My trip to Kisesini

Just coming to the end of 2 weeks in Kenya..
Today was exciting and very long.
I was called at 4 am to look at a head wound. It was probably a skull fracture and I sent him to the hospital which was an hour away.
At just before 6 am a woman came in labor.
Only one nurse was at the clinic since the other 2 were doing the transport to the hospital.
I heard the motorcycle drive up so got up to investigate.
The woman was in very active labor and delivered about 10 minutes after we got her on the table. A beautiful girl. It was an easy delivery and the first one that I really got to do myself. Mom was up and bathing in 30 minutes, but it was her 5th baby.
Then we went out to do the development evals on the children. Drove for about 1 1/2 hours to a place that had a tiny nursery school, and nothing else around that I could see.  The kids of course were very cute and mostly not too afraid. I think they all have pretty normal development and are amazing, since they can figure out how to put pegs in a peg board, even though I am sure they never even saw one before.
We finished the assessments and then had to wait for 2 hours for the truck to come pick us up. Drove another 1/2 hour, did a few more assessments and then it took 90 more minutes to get back. Finished at 6:30 pm, after leaving around 8 am.
We come home covered in dust. Take a bucket bath, but dusty again the next day.
We have numerous tough cases to try and find help for.
A boy with severe scoliosis at age 3.  A girl with a growth in her eye. It  is not affecting her vision, but it looks really weird.
I gave about $60 to a grandmother today to keep her daughter in school this term. Of course there are many more like them, but GHP can only support a few.
I really am amazed at the people here, they are kind, gentle and patient. The kids sometimes wait for 2-3 hours to get tested. They are happy for the pencil I give them.
Rifka Stern MD

GHP Supported Food Program

IMG_1343So many of the health problems faced by patients within GHP’s service area are caused or worsened by nutritional deficiencies.  Right now GHP helps support 18 families.  These families live on less than a dollar per day.  Many of them  are orphans or are being raised by desperately ill parents or grandparents.  Many of these children are HIV/AIDS orphans and victims.  The families are selected by their Community Health Workers, who know them very well, and are proposed for GHP support.  Each proposed family is visited personally by the head nurse at the Kisesini Health Center, Nicholas Mtu, who assesses their health and social situation.

Thank you, Nicholas, for working so hard for these poor families.  Thank you for your year round nutritional support for these families.  Some of the families are pictured here, receiving their special Christmas gifts of food.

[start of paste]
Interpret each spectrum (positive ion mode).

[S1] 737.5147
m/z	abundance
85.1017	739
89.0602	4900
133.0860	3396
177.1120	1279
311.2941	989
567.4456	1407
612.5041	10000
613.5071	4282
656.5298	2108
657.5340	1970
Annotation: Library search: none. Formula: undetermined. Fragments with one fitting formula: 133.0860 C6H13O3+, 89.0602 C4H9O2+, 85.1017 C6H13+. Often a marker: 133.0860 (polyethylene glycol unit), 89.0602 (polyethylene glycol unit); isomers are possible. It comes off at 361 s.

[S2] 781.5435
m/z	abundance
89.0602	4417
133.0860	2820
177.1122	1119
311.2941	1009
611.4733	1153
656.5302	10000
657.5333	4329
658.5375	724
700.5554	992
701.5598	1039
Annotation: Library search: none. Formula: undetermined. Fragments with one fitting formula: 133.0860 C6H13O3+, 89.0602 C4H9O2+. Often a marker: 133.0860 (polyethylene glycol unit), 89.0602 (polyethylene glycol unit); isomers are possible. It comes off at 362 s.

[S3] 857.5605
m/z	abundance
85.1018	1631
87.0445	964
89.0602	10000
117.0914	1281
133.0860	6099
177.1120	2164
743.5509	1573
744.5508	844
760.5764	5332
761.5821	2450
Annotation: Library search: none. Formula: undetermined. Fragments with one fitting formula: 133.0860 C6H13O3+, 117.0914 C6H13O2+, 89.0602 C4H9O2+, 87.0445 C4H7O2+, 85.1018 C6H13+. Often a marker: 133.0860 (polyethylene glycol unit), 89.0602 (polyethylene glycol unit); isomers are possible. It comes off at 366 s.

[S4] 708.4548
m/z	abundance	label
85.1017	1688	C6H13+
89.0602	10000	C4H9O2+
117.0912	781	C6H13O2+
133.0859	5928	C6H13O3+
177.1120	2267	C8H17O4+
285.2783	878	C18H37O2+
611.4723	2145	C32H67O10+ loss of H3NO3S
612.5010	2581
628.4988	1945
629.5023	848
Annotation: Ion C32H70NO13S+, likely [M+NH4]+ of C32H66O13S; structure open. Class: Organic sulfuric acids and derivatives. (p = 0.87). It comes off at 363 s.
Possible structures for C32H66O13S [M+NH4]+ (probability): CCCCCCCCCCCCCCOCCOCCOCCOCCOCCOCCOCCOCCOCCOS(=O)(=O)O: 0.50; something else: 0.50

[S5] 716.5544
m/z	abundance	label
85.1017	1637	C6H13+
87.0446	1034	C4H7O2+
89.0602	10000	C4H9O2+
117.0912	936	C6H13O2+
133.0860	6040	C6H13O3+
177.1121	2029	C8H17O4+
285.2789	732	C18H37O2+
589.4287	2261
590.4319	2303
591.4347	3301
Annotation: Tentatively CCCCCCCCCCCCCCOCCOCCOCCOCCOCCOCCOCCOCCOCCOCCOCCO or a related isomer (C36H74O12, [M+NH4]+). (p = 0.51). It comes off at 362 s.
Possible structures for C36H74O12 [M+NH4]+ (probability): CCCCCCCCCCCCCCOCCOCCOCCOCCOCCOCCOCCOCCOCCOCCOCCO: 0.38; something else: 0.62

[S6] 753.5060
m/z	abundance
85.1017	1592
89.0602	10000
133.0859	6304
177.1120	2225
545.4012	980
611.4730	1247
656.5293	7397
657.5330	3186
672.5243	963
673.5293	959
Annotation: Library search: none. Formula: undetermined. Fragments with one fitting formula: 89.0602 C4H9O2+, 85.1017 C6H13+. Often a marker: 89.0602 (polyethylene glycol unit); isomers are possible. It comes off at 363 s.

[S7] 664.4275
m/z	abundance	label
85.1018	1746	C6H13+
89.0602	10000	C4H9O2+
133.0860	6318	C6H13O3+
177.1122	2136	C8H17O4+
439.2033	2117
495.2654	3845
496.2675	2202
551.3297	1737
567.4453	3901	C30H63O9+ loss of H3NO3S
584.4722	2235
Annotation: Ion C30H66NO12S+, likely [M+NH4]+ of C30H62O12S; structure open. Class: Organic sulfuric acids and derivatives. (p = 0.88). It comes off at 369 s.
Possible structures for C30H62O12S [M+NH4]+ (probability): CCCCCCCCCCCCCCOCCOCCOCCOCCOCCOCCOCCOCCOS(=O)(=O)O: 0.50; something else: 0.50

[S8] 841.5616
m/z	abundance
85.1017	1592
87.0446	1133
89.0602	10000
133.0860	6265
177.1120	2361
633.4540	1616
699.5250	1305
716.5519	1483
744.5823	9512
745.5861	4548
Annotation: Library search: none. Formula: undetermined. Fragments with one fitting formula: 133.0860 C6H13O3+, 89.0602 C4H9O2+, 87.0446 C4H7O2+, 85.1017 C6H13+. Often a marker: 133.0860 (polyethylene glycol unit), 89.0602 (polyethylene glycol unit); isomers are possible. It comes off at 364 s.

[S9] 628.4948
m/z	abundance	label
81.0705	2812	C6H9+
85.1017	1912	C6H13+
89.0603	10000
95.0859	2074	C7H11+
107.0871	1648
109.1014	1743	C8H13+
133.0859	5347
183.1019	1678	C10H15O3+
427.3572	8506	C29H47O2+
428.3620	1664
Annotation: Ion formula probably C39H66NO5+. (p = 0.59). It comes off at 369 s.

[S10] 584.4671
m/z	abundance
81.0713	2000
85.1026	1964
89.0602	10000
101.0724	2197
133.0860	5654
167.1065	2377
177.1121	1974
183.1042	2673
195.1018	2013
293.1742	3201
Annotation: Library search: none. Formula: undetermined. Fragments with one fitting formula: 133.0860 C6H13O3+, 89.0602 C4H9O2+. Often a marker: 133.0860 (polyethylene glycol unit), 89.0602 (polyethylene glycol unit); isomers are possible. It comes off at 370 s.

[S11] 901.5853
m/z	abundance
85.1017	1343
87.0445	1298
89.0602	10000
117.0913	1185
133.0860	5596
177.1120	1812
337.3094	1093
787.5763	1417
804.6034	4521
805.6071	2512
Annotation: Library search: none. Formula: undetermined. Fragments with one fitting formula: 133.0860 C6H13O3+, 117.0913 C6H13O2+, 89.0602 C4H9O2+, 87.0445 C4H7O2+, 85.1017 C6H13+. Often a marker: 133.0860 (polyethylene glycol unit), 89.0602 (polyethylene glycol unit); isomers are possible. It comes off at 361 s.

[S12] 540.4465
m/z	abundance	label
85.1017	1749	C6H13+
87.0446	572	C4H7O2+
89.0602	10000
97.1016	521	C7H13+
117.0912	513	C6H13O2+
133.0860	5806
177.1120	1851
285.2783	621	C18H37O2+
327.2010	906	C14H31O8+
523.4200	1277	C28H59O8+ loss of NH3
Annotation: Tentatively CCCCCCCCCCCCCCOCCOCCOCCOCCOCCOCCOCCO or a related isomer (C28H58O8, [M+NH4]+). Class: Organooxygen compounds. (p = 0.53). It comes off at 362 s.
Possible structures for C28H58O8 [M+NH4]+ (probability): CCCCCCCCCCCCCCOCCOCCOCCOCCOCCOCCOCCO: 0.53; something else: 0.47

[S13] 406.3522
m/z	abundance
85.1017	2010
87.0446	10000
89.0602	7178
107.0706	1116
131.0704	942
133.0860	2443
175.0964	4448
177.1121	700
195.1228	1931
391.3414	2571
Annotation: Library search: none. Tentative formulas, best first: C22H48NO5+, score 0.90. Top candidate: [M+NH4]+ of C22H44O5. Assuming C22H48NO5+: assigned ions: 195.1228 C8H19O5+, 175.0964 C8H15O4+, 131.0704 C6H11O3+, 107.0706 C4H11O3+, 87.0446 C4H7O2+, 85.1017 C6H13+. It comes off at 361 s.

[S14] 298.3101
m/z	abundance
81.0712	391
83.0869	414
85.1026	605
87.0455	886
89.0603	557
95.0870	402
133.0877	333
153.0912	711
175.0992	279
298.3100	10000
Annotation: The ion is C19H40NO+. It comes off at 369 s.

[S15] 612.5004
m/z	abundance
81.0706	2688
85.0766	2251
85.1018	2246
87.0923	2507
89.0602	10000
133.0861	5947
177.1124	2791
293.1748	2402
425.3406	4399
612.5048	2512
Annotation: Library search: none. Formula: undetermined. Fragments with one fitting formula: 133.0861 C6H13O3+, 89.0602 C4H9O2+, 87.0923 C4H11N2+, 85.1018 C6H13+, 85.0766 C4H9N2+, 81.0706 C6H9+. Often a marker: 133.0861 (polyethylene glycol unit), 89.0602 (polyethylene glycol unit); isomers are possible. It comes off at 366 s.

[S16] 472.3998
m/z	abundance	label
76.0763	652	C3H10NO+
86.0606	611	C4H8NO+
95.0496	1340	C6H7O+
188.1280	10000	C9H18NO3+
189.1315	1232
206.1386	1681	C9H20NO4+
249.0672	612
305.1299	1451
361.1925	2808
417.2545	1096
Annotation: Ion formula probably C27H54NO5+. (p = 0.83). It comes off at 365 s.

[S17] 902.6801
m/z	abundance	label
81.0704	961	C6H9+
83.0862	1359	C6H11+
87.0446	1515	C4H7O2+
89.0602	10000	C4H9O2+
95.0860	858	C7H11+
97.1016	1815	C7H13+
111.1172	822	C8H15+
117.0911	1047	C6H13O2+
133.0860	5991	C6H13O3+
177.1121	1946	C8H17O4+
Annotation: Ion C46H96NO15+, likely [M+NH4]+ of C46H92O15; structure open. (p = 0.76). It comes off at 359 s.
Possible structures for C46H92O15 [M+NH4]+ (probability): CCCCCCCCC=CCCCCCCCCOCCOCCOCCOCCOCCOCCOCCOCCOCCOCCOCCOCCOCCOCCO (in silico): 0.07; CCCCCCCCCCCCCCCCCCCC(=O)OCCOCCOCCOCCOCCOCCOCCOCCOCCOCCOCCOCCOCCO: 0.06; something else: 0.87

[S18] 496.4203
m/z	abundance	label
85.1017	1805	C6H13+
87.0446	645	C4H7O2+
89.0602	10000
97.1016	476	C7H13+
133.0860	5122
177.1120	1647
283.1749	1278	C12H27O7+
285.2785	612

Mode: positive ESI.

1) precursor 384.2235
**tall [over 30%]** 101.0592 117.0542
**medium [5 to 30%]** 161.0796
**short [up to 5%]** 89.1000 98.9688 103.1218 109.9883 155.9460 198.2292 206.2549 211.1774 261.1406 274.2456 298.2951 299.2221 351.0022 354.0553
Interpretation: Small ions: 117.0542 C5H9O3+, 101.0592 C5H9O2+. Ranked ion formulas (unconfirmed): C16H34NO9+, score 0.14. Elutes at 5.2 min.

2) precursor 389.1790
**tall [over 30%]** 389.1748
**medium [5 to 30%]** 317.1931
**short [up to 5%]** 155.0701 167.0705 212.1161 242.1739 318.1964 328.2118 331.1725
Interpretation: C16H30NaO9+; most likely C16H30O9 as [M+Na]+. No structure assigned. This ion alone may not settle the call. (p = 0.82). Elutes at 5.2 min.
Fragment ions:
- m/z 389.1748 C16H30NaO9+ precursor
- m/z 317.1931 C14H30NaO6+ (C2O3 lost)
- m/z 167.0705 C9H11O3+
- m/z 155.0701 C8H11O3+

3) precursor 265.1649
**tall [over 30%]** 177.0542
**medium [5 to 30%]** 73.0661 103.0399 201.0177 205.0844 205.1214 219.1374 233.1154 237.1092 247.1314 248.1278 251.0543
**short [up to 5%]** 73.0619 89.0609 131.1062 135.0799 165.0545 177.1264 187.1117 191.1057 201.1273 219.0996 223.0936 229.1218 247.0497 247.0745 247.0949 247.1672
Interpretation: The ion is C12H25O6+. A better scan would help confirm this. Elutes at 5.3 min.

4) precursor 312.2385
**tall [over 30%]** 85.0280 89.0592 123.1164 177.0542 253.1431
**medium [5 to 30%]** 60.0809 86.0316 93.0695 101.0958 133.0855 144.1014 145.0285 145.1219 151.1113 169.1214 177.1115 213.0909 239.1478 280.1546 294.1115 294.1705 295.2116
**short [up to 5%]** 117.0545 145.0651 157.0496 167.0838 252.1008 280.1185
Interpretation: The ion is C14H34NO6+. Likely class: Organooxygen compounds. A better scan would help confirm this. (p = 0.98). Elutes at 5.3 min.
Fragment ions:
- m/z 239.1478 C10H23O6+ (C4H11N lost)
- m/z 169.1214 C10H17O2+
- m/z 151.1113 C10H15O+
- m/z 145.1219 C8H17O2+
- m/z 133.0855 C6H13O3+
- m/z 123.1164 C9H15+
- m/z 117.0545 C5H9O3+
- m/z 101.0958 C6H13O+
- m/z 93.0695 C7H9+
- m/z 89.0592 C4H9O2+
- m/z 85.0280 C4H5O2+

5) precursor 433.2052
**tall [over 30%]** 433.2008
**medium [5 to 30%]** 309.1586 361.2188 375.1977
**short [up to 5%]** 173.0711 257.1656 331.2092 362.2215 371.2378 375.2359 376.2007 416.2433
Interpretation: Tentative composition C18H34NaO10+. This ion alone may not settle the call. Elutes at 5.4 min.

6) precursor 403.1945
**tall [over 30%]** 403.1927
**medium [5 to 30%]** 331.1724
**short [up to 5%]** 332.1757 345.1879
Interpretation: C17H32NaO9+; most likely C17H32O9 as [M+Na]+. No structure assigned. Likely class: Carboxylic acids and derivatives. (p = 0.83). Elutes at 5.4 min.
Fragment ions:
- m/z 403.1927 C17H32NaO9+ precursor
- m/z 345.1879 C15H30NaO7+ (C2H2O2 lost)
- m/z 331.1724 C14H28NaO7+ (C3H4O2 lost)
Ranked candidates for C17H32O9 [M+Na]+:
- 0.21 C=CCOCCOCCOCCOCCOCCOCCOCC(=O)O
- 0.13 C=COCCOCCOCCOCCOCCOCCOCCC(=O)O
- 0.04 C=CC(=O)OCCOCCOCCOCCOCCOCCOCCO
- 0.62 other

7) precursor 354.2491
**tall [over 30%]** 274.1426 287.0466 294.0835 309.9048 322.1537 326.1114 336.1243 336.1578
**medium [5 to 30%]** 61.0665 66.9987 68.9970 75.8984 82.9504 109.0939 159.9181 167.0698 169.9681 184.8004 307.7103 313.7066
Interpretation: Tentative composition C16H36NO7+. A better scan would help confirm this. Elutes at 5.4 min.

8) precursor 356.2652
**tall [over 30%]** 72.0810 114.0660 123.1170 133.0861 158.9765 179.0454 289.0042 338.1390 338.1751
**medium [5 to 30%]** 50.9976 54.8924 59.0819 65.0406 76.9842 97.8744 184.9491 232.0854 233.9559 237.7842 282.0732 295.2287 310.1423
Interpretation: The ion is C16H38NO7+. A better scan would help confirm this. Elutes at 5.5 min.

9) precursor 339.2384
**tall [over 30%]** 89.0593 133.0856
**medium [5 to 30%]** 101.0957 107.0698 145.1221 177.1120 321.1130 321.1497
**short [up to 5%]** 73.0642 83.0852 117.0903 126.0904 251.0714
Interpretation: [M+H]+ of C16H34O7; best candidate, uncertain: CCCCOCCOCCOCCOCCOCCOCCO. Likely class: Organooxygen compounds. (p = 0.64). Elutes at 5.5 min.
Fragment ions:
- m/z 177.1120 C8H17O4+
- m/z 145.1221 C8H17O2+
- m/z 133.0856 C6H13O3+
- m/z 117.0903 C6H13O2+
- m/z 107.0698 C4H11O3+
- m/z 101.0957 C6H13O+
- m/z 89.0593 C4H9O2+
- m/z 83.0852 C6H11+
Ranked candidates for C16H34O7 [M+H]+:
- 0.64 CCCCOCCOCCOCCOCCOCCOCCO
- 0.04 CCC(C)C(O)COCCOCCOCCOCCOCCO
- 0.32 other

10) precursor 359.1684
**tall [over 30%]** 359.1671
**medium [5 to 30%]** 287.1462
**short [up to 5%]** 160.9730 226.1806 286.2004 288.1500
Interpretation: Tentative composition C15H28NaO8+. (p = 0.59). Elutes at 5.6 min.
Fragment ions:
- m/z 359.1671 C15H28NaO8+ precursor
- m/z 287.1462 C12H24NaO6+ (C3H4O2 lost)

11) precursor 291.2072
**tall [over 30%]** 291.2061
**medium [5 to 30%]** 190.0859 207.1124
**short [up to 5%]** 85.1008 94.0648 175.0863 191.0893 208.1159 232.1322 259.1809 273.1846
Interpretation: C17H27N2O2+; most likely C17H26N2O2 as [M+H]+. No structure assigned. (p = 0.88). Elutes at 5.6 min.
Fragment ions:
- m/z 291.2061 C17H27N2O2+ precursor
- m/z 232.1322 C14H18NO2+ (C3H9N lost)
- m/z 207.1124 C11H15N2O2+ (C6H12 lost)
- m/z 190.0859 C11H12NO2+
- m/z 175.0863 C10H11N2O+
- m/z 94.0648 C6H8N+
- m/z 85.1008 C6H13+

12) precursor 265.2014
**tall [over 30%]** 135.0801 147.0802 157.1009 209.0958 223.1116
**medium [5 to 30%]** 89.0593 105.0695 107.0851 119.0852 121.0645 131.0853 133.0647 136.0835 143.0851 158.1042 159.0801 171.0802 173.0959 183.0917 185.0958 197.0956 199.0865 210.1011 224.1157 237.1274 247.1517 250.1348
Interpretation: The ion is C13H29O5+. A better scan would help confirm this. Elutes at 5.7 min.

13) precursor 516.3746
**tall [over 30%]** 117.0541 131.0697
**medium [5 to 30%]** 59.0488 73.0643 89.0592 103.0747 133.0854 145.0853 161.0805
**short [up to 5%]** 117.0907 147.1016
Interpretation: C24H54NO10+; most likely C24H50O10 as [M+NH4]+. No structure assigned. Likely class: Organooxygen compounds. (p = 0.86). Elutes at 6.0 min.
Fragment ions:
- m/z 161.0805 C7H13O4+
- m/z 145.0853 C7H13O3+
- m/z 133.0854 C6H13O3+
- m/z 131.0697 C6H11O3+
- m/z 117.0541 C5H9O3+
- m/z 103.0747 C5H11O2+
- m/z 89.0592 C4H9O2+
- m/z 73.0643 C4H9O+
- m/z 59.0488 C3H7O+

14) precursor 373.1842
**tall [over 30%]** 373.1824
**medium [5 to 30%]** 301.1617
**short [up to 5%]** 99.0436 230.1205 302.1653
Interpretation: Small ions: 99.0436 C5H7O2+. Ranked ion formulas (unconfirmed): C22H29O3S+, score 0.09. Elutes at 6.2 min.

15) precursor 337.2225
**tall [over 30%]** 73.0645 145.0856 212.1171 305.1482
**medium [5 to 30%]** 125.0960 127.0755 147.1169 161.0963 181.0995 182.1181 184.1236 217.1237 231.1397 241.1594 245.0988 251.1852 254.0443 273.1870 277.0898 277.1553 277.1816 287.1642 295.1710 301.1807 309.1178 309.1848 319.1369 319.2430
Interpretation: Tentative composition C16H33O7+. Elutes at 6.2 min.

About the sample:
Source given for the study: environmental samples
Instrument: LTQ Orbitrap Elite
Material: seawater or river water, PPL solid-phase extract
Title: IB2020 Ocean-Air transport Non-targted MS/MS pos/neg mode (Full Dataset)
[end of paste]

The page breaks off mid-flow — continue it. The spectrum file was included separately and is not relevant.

Also thanks to Nicholas, GHP will provide support for school uniforms.  Children in Kenya cannot attend school without a uniform.  A simple gift of a school uniform allows these poor children to learn to read and write.

The new Maternity Center is nearly complete!

Maternity Center nears completion
Maternity Center nears completion

The new Maternity Center, adjacent to the Kisesini Health Center, is nearly complete.  Many, many thanks to the generous supporters of GHP and to the wonderful Kenyan nurses who have been overseeing the entire project.  Soon expectant mothers within the Kisesini service area will have professional assistance before, during and after delivery.

The Ground is Broken On the New Maternity Center For the Kisesini Community Health Project

The construction of the maternity center for the Kisesini Community Health Project is now underway!  This is a dream, many years in the making, come true.

Many women in Africa die in childbirth, and many of their newborn infants die during or soon after birth from lack of professional health care. The community that is served by the Kisesini project in Kenya has been seeking that professional care, with an increasing number of women arriving at the clinic to deliver their babies. Until now, they have been delivering in an exam room, and immediately walk back home with their newborn infant, sometimes walking for many hours. With the generous support of GHP donors, the construction has begun of a building next to the Kisesini clinic that will serve as a maternity center. The women and their newborns will soon have a safer and healthy environment for childbirth and newborn care.   

To date this project has been done ahead of schedule and under budget, thanks to the expert supervision of our nursing staff at the Kisesini Community Health Project. 

Next we need some beds, linens, equipment and supplies to make this a top notch Kenyan Maternity Center.  Please consider a contribution to this worthy project.


CHW Salinas assessing a newborn during a home visit

CHW Salinas assessing a newborn during a home visit

An infection recognized early can save a newborn’s life